Deborah Henson-Conant's "The Frog Princess"

“The Frog Princess,” live, is a lushly orchestrated one-woman show, with a cast of characters, from the gruff, bumbling King to the wise-cracking fool, the evil governess, the handsome captain of the guards, the romantic Josquin and Amphibia herself. The supporting cast (thousands of frogs) is performed by the audience.

Scenes from "The Frog Princess" live on stage
(With Orlando Philharmonic - Photos by Brion Price)

Once upon a time ....

there was a princess...

who thought ...

... she was a frog!


In the olden days long before there were movies or films, the ancient “bards” or “troubadours” would travel from town to town with harps slung over their backs.

The movie screens of those times were the people’s imaginations, and on those magic screens, scenes of wonder appeared that even Steven Spielberg couldn’t create. It is the harper’s tradition to spin such tales, beginning with the magic words: ‘Once upon a time…'

Those were the same magic words that brought "The Frog Princess" to life. It all began in the mid-90's when composer/performer Deborah Henson-Conant took an intensive storytelling workshop from mime actor Tony Montanaro. In the midst of the workshop, a set of opening lines came to Deborah: “Once upon a time there was a princess who thought she was a frog. She didn’t look like a frog. She was just convinced that, deep down inside, she really was one.”

From there, the story of Amphibia, continued to spin in her head until she completed the story, orchestrated it for full symphony and premiered it with the Buffalo Philharmonic in 2000. “The Frog Princess” is now a standard part of Deborah’s Family shows, and has been featured with many orchestras as well as in the 2002 Chicago Humanities Children's Festival.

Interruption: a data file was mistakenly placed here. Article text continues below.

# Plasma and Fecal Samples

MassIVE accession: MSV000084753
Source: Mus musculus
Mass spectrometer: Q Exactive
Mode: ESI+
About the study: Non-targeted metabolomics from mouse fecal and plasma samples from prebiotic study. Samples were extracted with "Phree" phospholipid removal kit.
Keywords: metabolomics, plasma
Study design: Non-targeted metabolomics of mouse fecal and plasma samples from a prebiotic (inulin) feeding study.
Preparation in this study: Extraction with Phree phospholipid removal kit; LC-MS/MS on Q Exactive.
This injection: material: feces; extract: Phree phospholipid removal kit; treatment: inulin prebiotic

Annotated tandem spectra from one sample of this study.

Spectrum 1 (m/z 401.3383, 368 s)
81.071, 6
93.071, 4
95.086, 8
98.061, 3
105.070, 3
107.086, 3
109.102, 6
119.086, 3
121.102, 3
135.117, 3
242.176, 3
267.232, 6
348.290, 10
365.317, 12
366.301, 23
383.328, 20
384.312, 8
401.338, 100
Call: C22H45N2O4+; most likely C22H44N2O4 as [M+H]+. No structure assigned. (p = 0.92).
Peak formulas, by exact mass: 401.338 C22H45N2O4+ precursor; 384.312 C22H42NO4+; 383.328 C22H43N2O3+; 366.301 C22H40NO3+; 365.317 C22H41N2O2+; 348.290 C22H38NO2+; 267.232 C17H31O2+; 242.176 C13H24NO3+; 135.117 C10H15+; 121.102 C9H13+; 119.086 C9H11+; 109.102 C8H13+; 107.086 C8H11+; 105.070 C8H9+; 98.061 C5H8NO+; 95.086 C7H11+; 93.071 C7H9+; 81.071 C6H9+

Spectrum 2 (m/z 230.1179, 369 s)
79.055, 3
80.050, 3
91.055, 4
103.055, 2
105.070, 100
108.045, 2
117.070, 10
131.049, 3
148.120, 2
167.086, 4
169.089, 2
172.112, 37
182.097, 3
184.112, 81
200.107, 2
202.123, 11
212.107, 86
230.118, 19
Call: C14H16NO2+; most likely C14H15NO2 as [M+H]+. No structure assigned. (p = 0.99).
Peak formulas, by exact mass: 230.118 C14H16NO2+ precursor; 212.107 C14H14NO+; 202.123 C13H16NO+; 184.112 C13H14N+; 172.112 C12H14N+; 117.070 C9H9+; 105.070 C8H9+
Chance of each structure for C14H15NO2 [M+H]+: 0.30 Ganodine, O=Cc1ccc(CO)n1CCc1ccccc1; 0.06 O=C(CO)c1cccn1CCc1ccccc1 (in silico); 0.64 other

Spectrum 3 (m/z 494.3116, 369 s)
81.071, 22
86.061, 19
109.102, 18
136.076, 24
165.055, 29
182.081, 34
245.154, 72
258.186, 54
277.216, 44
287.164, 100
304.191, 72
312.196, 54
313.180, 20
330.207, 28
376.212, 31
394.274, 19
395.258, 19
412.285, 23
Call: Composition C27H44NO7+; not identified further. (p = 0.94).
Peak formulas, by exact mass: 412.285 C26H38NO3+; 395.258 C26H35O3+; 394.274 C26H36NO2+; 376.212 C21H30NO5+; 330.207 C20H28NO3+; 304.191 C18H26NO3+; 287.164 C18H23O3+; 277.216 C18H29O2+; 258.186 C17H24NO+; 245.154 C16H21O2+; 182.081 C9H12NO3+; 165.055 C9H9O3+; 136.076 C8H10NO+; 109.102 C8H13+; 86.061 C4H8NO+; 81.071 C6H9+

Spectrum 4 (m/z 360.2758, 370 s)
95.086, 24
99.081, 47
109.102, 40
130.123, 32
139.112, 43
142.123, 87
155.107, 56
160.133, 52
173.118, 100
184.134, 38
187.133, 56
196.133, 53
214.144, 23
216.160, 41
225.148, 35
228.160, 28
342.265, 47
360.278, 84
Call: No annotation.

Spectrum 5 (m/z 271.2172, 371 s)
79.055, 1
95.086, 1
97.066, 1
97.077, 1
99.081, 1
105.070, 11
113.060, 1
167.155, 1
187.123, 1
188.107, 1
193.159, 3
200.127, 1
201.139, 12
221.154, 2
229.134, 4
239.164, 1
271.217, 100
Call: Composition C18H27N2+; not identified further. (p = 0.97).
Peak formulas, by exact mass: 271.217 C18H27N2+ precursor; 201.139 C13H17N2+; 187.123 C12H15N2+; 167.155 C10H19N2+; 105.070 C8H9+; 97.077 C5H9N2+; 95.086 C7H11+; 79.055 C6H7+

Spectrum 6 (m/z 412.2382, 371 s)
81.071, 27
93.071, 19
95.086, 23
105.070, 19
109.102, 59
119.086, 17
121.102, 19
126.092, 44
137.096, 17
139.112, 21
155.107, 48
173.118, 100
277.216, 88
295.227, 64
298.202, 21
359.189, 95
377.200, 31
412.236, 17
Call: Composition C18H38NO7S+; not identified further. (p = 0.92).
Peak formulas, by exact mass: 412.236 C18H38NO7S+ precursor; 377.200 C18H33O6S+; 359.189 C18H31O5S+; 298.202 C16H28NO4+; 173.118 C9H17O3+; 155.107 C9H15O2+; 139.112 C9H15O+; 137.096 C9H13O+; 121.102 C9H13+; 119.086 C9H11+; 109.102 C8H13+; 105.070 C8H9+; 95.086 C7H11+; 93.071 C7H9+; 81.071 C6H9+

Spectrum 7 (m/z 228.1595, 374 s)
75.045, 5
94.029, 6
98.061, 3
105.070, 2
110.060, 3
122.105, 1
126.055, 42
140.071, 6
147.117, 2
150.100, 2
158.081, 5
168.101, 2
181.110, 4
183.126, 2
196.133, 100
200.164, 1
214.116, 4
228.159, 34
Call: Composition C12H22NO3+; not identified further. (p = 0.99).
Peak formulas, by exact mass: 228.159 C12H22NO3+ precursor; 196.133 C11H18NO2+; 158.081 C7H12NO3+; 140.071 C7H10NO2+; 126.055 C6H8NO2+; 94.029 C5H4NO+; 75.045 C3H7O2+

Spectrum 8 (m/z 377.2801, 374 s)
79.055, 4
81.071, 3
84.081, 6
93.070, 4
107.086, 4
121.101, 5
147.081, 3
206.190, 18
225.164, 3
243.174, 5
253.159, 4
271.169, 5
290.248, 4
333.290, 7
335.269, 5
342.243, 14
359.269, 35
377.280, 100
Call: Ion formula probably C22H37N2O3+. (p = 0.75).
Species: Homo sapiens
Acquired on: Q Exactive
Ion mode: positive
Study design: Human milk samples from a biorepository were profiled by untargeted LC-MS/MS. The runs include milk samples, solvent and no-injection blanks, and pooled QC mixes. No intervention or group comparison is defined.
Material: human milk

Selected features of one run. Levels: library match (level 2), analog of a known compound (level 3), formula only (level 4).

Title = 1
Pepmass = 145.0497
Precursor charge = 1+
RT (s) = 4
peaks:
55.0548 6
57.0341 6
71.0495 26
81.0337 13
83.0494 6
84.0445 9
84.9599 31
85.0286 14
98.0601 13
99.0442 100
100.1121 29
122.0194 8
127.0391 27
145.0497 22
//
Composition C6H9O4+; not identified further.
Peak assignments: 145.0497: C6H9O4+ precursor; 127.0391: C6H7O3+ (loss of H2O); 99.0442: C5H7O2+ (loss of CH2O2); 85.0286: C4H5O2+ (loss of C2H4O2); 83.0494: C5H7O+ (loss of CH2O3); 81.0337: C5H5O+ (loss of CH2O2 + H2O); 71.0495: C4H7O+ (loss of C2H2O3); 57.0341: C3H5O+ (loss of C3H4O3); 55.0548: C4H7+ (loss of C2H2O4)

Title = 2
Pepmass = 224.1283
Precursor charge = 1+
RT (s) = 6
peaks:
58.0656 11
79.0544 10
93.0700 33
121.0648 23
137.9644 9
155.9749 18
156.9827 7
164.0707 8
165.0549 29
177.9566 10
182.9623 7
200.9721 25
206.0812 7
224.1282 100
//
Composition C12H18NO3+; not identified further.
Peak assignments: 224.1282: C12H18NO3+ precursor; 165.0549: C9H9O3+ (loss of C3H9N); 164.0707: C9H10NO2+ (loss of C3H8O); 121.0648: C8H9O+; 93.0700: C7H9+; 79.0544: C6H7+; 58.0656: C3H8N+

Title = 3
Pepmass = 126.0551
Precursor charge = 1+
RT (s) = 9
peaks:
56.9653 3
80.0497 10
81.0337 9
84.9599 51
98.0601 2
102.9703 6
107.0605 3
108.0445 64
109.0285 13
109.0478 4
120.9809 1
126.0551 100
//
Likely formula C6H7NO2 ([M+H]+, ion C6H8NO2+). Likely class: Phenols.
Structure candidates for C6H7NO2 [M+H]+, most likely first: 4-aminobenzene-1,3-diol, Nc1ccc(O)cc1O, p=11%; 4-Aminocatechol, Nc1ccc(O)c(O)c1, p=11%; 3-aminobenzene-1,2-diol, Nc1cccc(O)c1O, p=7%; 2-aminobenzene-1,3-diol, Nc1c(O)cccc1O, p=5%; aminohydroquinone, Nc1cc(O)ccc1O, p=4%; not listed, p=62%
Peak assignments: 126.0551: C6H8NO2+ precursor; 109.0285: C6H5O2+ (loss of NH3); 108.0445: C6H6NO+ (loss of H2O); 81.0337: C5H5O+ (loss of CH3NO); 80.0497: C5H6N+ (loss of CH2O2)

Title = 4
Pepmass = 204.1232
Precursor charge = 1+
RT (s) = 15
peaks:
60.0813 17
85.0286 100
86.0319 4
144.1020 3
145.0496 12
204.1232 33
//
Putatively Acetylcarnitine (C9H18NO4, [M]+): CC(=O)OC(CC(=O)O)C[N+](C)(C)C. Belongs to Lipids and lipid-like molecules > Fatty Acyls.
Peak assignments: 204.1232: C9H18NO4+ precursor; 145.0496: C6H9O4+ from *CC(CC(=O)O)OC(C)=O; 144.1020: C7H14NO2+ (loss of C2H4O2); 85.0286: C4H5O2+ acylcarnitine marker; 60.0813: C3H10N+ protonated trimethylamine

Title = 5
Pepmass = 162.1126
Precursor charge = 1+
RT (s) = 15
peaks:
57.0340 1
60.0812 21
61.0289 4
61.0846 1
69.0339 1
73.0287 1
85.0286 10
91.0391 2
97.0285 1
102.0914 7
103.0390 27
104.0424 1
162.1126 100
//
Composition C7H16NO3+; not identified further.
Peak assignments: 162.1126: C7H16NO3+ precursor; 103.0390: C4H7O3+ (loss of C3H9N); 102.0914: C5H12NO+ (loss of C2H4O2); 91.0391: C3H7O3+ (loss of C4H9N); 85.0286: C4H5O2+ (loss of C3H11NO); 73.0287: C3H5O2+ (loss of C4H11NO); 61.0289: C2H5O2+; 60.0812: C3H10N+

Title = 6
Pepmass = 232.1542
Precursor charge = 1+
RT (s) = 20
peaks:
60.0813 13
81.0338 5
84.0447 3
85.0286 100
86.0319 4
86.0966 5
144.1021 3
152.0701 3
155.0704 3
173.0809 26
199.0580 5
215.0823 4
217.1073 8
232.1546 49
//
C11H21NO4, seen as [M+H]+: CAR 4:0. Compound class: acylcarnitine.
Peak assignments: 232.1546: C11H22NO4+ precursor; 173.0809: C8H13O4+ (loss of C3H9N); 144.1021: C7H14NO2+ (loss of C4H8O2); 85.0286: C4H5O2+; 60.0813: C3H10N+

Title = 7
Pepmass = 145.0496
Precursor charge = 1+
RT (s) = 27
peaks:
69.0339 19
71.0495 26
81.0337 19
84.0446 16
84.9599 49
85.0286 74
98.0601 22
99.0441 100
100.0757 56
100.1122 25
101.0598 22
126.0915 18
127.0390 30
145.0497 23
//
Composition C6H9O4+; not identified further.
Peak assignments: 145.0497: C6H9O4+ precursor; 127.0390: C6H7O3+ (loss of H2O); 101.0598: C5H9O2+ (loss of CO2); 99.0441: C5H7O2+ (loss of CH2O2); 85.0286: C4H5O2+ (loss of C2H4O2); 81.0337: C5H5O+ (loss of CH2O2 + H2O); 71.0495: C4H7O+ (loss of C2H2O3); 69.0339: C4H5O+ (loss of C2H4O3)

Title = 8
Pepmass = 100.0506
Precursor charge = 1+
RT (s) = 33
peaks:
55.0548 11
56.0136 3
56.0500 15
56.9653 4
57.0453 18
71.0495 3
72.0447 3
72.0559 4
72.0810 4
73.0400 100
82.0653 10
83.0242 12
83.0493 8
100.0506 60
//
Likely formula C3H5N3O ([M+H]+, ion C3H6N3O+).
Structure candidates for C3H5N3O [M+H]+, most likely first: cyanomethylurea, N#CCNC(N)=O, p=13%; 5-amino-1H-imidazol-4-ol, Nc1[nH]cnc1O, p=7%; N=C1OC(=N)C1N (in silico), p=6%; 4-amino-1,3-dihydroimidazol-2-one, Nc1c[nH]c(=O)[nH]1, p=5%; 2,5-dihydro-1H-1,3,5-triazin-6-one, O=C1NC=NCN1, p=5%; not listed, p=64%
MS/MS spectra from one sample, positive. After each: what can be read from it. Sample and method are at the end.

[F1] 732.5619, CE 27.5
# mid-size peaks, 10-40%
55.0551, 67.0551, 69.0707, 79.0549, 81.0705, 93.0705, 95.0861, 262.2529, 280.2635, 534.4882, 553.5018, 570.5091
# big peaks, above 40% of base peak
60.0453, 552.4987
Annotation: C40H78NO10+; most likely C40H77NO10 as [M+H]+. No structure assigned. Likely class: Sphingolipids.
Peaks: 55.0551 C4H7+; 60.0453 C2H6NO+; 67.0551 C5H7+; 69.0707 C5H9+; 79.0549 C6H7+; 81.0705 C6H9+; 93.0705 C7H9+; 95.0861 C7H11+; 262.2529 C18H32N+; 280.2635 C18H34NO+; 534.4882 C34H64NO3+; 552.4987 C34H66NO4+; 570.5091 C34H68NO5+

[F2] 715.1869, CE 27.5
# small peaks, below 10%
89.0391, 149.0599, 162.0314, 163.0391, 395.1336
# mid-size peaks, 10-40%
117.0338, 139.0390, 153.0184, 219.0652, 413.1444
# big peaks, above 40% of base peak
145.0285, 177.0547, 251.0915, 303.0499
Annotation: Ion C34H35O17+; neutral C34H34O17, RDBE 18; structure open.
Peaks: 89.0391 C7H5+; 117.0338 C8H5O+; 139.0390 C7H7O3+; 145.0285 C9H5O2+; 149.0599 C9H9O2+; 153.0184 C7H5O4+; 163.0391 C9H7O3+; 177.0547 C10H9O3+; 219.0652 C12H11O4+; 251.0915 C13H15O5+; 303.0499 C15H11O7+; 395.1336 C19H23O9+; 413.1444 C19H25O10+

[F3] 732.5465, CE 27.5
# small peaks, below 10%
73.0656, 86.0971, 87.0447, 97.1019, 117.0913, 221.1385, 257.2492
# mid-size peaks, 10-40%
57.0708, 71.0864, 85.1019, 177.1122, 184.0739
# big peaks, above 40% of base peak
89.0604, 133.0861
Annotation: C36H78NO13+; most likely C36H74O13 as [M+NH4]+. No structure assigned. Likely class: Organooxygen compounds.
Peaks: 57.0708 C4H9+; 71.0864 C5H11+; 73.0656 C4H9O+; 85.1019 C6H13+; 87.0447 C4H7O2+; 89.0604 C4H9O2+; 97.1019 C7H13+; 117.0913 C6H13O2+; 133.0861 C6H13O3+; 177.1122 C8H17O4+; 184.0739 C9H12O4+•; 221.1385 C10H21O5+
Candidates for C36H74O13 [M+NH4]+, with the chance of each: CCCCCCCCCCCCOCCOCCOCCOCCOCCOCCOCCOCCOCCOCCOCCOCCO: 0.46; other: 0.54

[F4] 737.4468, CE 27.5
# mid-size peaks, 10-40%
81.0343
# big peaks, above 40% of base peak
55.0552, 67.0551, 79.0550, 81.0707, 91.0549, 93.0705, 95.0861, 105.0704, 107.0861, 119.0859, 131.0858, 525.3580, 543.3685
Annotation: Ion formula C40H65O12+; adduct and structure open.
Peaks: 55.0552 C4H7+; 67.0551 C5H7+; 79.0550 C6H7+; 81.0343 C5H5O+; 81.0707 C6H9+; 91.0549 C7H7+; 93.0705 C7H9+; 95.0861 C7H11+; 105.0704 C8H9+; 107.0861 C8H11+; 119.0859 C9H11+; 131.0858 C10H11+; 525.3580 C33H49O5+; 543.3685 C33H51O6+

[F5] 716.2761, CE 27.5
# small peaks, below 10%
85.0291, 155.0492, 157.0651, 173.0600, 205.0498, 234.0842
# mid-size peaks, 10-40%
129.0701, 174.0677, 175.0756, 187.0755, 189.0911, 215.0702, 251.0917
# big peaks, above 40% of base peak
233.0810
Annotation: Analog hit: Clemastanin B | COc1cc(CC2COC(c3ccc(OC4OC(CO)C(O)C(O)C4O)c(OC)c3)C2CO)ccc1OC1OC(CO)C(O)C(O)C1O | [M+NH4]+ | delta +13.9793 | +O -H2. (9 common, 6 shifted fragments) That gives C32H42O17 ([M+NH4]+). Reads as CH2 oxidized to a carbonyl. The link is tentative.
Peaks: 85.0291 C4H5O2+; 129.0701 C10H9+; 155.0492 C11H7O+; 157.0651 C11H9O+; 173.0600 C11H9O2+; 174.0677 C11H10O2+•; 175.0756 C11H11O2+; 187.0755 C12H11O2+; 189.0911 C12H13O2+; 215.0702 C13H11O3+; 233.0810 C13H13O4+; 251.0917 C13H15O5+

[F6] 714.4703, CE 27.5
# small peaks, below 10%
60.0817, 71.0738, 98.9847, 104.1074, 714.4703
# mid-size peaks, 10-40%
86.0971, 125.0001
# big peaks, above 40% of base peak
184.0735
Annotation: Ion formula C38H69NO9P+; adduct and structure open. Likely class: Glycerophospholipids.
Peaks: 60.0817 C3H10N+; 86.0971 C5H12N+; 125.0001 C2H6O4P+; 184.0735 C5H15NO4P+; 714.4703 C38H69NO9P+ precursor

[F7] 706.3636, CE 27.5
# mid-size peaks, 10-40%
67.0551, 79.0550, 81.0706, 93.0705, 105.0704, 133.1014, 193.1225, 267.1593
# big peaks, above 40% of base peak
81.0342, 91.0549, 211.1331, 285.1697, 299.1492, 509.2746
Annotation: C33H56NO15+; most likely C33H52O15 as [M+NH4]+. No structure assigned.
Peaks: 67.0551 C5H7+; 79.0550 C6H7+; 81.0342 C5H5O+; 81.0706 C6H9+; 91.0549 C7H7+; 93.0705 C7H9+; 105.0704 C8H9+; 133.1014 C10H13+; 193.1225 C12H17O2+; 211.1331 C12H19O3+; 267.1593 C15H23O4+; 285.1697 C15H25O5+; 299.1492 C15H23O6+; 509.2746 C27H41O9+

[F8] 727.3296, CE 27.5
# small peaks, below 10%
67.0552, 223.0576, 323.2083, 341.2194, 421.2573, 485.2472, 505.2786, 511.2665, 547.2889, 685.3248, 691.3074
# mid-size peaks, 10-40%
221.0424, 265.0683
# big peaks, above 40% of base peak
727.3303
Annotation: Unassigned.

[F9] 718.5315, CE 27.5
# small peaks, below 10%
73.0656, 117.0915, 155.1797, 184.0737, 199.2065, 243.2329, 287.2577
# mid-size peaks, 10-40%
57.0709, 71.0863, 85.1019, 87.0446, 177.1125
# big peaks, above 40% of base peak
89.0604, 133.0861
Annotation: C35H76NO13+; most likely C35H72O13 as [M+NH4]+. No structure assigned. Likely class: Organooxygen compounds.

To imagine The Frog Princess, think "One-Woman Show" with full orchestra presents “Fractured Fairy Tales” meets “Peter and the Wolf” …with a lot of frogs.

Meet the cast of this fairytale:

The silly, wild, and...
unpredictable Fool.

The dashing Captain Worthington...
...and snobby Miss Littlebottom, the Royal Governess.

THE STORY: The "Frog Princess" is a sequel to the famous “Frog Prince” fairytale. The Frog Princess is Amphibia, daughter of the Frog Prince (now King) of Lilypadia. Amphibia dreams of being King, just like her father, but she’s afraid that ‘just like her father’ she’ll turn into a frog someday. Amphibia's fears aren't completely self-inflicted: her snobby, evil governess, Miss Littlebottom thinks no girl should dare to be King - and fuels Amphibia's fears by telling her that the minute she puts her father's crown on her head, she'll turn into a frog.

“Let me get this straight,” says the cockney-voiced Fool, “you’re afraid there’s an ancient curse in your family, handed down from generation to generation and suddenly one day you’re going to find yourself completely humiliated in front of the whole world? But … I mean…EVERYBODY’S afraid of that … but if it's really an ancient curse, I can fix it!”

The fool creates a curse-reversing song and dance for the whole pond (er ... I mean, audience).

But even his valiant efforts are in vain and
the night before her coronation, Amphibia imagines the frog she will become.

Hopeless and demoralized, she wanders into the old abandoned tower, lured by strange and wonderful music.

She climbs the old tower steps and at the very top -- she finds a big surprise!

In the tower, Amphibia meets Josquin, a young man with what appears to be a magic trumpet, a trumpet that Josquin says only plays the music of his inner self. When Amphibia blows the trumpet, the sound she gets convinces her that her inner self is truly a frog. Yet, once she reveals her whole, tragic story to Josquin, he admits that he has fallen in love with her inner self, whether it be frog or princess.

With the strength of this new-found love, Amphibia vows to accept her fate and to wear the crown, whether it makes her a Girl King or a Frog King.

Trembling with fright, she puts the crown on her head …


… and she turns into a frog! Or ... well, she feels like she turns into a frog. In fact, the clammy, parched, slimy feeling she has -- is simply her fear.

Once she's embraced her own inner frog and triumphed over her fears, the crowd shouts: "Long Live Amphibia!"

"Long Live Amphibia!"
And everyone lives happily … and hoppily … ever after.